A University of Illinois economist doesn't see a bottom yet in the latest economic slowdown.
The monthly U of I Flash Index authored by Fred Giertz fell for a seventh straight month in March. It now stands at 95.6 - with any number below 100 showing economic contraction. It's been five months since the index showed growth in the Illinois economy. The Flash Index takes the state's economic pulse by examining state tax receipts for the previous month. Giertz expects further declines ahead for the index. It still hasn't reached the level seem in the last two slowdowns, in 1990 and 2001 - and Giertz believes this latest recession is deeper.
Voters in Champaign County will have the future of education funding in their hands when they hit the polls next Tuesday. At issue is a referendum to raise the county sales tax by a penny per dollar. The money would fund school building projects, pare down debt and potentially lower property taxes. As AM 580's Tom Rogers reports, after one failed attempt, the referendum's supporters are taking nothing for granted.
Economic development was a key plank in Laurel Prussing's platform when she first ran for mayor of Urbana. Prussing narrowly defeated Tod Sattherthwaite with the argument that the incumbent hadn't done enough to attract business to the city. Now Prussing faces three challengers who each say they could do a better job, in spite of a recession. AM 580's Jim Meadows reports.
Illinois Governor Pat Quinn has laid out his budget plan to get the state's finances on track. But lawmakers have yet to get on board.
During his budget address Wednesday, Quinn cautioned the General Assembly that the state won't be able to cut its way out of the financial crisis. He called such thinking mean spirited and says it would lead to layoffs as well as to children and the elderly losing access to health care, saying he believes people would not support a "doomsday budget."
Governor Quinn says an historic budget deficit forced him to propose hikes in the income tax, vehicle registrations, cigarette purchases and call for employee furloughs and major changes in government pensions. But Palatine Republican Senator Matt Murphy says he doesn't buy Quinn's claims about further spending cuts.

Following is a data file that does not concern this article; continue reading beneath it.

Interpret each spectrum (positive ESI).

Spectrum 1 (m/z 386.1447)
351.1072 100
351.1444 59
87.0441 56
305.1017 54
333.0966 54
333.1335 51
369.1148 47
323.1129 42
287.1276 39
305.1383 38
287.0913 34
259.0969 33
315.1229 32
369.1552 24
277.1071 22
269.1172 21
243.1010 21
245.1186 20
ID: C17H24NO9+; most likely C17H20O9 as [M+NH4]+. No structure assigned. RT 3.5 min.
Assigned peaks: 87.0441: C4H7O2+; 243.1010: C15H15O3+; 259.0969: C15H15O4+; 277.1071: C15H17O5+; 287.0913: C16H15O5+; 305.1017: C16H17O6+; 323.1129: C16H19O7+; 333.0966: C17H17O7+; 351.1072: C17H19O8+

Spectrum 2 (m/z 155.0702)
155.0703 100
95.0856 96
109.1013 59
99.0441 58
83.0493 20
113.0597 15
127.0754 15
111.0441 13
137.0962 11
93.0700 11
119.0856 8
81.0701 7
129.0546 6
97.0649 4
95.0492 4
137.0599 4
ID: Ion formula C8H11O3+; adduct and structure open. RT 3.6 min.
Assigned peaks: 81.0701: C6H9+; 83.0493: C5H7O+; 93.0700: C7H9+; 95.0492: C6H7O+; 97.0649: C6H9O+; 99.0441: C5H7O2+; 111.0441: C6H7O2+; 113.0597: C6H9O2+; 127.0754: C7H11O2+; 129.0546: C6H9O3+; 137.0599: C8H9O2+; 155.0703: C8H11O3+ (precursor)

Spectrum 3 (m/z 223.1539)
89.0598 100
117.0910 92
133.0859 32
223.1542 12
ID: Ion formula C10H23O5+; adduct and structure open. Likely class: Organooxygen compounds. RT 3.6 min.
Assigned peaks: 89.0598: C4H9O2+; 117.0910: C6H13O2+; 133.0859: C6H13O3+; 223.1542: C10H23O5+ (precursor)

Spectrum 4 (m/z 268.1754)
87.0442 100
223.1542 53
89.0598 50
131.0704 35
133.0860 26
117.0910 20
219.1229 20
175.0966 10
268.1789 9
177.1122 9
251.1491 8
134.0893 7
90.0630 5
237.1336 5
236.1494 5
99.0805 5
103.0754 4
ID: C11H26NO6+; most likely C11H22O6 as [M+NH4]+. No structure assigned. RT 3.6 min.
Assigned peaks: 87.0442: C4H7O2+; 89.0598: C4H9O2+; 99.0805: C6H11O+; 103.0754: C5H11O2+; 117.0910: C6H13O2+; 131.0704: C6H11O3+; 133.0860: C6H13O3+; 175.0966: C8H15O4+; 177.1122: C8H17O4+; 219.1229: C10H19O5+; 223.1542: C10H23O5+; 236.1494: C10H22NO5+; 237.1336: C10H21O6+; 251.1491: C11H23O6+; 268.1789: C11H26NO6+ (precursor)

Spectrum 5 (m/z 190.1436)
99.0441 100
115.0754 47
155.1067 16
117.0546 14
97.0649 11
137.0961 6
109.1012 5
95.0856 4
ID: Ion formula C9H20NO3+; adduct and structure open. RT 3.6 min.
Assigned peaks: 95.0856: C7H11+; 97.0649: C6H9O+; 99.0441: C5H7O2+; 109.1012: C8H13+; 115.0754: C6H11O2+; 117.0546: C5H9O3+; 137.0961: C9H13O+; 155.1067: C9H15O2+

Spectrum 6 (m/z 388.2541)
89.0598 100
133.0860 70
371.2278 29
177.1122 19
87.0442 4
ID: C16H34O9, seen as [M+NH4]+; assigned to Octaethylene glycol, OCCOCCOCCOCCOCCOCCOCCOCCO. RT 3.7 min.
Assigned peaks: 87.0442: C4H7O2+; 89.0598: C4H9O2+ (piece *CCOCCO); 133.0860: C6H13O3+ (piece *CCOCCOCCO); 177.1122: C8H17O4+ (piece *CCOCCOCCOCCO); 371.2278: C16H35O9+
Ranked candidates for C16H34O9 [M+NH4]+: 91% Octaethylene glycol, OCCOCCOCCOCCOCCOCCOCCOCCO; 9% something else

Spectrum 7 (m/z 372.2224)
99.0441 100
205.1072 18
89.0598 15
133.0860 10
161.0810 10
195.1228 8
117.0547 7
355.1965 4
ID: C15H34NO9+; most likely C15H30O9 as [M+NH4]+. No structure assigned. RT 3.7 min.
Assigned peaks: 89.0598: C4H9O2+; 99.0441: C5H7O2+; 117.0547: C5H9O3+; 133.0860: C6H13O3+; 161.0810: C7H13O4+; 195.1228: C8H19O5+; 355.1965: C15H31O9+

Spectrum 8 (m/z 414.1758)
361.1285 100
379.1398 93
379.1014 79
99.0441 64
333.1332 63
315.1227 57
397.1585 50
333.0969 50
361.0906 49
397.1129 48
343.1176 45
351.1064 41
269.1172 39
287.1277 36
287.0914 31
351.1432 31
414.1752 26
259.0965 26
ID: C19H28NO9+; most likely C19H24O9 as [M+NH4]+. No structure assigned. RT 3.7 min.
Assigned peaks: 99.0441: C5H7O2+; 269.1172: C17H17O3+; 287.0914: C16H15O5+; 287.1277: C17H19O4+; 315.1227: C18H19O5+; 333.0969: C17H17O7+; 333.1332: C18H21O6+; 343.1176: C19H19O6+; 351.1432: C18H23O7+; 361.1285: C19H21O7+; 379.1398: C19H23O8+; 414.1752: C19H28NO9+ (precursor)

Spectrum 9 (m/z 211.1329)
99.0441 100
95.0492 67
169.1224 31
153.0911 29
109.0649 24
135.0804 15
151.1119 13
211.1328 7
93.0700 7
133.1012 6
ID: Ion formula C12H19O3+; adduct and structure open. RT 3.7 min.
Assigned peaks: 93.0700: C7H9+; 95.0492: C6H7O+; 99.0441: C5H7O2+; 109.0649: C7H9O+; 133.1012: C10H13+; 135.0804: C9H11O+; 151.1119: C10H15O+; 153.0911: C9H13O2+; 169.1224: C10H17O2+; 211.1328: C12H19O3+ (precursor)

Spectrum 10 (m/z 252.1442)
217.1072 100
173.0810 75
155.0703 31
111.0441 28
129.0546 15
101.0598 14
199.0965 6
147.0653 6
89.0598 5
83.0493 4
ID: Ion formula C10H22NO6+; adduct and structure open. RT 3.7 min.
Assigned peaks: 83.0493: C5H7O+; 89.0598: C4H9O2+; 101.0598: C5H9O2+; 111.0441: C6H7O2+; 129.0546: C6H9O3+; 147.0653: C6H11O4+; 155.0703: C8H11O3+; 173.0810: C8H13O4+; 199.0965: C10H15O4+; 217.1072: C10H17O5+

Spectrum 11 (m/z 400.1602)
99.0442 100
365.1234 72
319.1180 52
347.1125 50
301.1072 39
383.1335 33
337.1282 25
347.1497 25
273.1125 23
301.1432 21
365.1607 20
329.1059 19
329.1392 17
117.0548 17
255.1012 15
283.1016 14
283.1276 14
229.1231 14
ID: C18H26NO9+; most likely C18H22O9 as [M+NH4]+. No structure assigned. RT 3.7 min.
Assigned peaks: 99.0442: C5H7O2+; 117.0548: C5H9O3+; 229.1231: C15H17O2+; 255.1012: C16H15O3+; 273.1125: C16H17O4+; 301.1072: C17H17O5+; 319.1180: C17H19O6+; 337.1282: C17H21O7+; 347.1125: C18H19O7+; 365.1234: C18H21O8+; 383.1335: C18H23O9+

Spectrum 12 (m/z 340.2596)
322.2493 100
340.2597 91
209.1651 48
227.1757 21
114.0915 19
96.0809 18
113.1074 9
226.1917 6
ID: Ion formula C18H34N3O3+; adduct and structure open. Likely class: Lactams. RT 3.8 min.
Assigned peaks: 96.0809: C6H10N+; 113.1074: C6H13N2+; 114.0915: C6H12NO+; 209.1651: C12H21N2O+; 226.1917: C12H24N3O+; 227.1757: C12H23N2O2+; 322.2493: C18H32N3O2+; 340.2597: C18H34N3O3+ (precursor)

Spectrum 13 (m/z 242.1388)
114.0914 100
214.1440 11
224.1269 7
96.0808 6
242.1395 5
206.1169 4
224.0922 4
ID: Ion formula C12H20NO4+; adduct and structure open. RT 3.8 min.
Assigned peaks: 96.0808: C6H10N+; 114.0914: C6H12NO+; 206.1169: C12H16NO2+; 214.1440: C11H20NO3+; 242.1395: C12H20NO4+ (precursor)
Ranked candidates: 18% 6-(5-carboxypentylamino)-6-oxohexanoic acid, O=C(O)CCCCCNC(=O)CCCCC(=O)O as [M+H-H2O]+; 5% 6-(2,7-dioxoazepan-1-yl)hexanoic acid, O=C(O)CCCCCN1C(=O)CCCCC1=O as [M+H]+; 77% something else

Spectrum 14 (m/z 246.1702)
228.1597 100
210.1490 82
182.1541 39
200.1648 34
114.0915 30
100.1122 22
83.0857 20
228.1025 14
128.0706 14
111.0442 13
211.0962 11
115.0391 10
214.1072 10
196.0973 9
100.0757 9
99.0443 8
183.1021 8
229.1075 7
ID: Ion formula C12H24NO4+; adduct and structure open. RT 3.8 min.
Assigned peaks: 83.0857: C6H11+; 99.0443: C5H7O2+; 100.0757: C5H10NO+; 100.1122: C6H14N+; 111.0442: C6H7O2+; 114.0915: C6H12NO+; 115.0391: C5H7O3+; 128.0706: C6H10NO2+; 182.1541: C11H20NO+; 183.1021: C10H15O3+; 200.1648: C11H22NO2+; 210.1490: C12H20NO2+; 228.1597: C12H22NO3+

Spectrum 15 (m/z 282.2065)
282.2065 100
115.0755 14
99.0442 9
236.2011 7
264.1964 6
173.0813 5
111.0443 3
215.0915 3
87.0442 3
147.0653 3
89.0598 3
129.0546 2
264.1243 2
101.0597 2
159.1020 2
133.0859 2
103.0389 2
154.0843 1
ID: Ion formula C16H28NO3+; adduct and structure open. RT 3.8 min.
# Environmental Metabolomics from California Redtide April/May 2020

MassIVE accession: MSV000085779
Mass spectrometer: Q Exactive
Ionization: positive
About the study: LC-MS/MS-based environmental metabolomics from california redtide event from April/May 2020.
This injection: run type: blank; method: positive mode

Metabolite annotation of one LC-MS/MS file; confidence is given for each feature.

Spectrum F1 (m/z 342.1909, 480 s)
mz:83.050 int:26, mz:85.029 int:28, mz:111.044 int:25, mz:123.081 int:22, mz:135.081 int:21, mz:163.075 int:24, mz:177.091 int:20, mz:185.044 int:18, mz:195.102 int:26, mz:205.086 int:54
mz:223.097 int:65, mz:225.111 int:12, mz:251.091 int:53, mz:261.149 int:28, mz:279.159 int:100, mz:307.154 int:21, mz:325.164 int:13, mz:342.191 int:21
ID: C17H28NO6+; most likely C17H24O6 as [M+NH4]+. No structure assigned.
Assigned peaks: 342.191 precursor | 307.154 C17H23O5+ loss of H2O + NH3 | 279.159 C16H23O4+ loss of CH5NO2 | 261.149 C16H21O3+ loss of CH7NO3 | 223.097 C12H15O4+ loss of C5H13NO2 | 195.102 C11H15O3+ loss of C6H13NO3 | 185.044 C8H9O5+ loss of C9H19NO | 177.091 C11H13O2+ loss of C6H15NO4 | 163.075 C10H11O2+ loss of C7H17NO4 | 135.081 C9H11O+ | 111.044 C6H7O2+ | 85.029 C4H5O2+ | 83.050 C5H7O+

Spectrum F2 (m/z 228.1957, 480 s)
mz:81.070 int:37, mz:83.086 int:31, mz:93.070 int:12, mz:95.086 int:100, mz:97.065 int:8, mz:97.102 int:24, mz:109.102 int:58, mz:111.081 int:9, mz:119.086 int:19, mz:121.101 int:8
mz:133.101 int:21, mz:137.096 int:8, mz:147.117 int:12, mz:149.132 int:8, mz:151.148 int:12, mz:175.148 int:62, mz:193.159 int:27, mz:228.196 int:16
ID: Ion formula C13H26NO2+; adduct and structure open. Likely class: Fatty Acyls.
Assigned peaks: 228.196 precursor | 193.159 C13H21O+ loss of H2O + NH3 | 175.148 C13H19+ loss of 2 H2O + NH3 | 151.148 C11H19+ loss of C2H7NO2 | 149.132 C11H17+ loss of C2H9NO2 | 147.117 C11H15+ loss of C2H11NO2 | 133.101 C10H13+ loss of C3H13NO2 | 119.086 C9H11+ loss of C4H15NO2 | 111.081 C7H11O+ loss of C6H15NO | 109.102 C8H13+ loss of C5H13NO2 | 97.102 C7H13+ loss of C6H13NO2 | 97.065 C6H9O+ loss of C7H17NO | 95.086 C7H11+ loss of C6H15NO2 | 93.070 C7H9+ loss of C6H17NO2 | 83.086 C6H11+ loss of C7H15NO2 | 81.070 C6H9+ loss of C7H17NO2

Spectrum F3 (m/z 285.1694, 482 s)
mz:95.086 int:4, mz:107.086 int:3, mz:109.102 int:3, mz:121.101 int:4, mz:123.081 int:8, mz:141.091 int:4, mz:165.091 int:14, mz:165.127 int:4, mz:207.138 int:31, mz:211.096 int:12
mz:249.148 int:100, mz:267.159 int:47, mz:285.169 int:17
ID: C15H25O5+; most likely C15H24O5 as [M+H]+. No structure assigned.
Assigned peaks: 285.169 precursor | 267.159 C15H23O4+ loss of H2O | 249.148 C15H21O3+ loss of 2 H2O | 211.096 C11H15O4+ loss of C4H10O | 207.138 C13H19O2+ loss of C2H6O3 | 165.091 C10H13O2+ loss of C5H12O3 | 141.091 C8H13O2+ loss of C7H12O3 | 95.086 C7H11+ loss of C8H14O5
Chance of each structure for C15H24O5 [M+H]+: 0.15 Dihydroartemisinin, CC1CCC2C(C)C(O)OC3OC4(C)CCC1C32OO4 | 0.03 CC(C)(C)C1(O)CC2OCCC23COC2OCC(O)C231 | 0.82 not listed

"They're not easy and I'm not here to say it is," said Murphy. "But you can either raise taxes that will put more people out of work or you can balance the budget like everyone is having to do at home."
Lawmakers will debate the budget plan.... and likely make changes to it... over the next couple of months.
Illinois has recently seen a surge of wine production. But is it on par with legendary wine regions elsewhere? AM 580 intern Whitney Wyckoff traveled to Vermilion County, where a part of the prairie has become a vineyard.
Many people in the Champaign-Urbana area had a soft spot for Pages for All Ages, a bookstore that welcomed local readers for more than 20 years to its single store, first in Champaign, then in Savoy. Pages abruptly closed its doors for good this week, citing the economy. It's not been an easy go for independent book retailers over the last few years, especially as Amazon and other Internet outlets joined Borders and Barnes and Noble as major competitors. The director of the American Booksellers Association, Avin Mark Donmitz, says Pages fell by the wayside as the group's other members are preparing for a difficult immediate future. He spoke to AM 580's Tom Rogers.
If you're a Champaign County resident who fears rising tax bills during a shaky economy, the resuults from the general elections are good -- all four tax hike questions on the ballot were defeated. Townships, school districts and the county forest preserve district sought the tax increases. But in every case, the answer from voters was no. AM 580's Jim Meadows reports.
Frustration with state government over education funding reform has led to the call for a higher sales tax in Champaign County. The county's 14 school boards promise local property tax relief if voters approve a one-percent hike in the county's sales tax. As AM 580's Tom Rogers reports, it's generated some uneasiness - even among some people who say schools need more money.
Rural America has seen an exodus of residents and businesses for decades. But now it's evolving into a garden spot for entrepreneurs. Many don't have much of a choice - jobs in large companies or farms are drying up, and self-employment helps pay the bills. Still others (like Becky and Freddy Smith, left) get into business for love of their communities - they're helping small-town storefronts spring back to life. What can government do to help them out? AM 580's Tom Rogers reports on the challenges these rural entrepreneurs face, and what the presidential candidates want to do about it.
AM 580 is joining with public radio stations across the country to look into how the Presidential race impacts rural residents.
The debate over alternate energy sources like wind and solar power is not only aimed at reducing dependence on natural resources like coal and natural gas. Driving cars and using other machines rely more on these sources. While John McCain stresses greater production of oil, and nuclear energy, Barack Obama speaks more of using alternates. One getting a lot of attention in recent years is ethanol. But lately, supply and demand have hurt the development of new facilities that produce it. AM 580's Jeff Bossert looks at how the state of the industry is affecting two rural Central Illinois towns and what the presidential candidates' energy policies could mean for their future.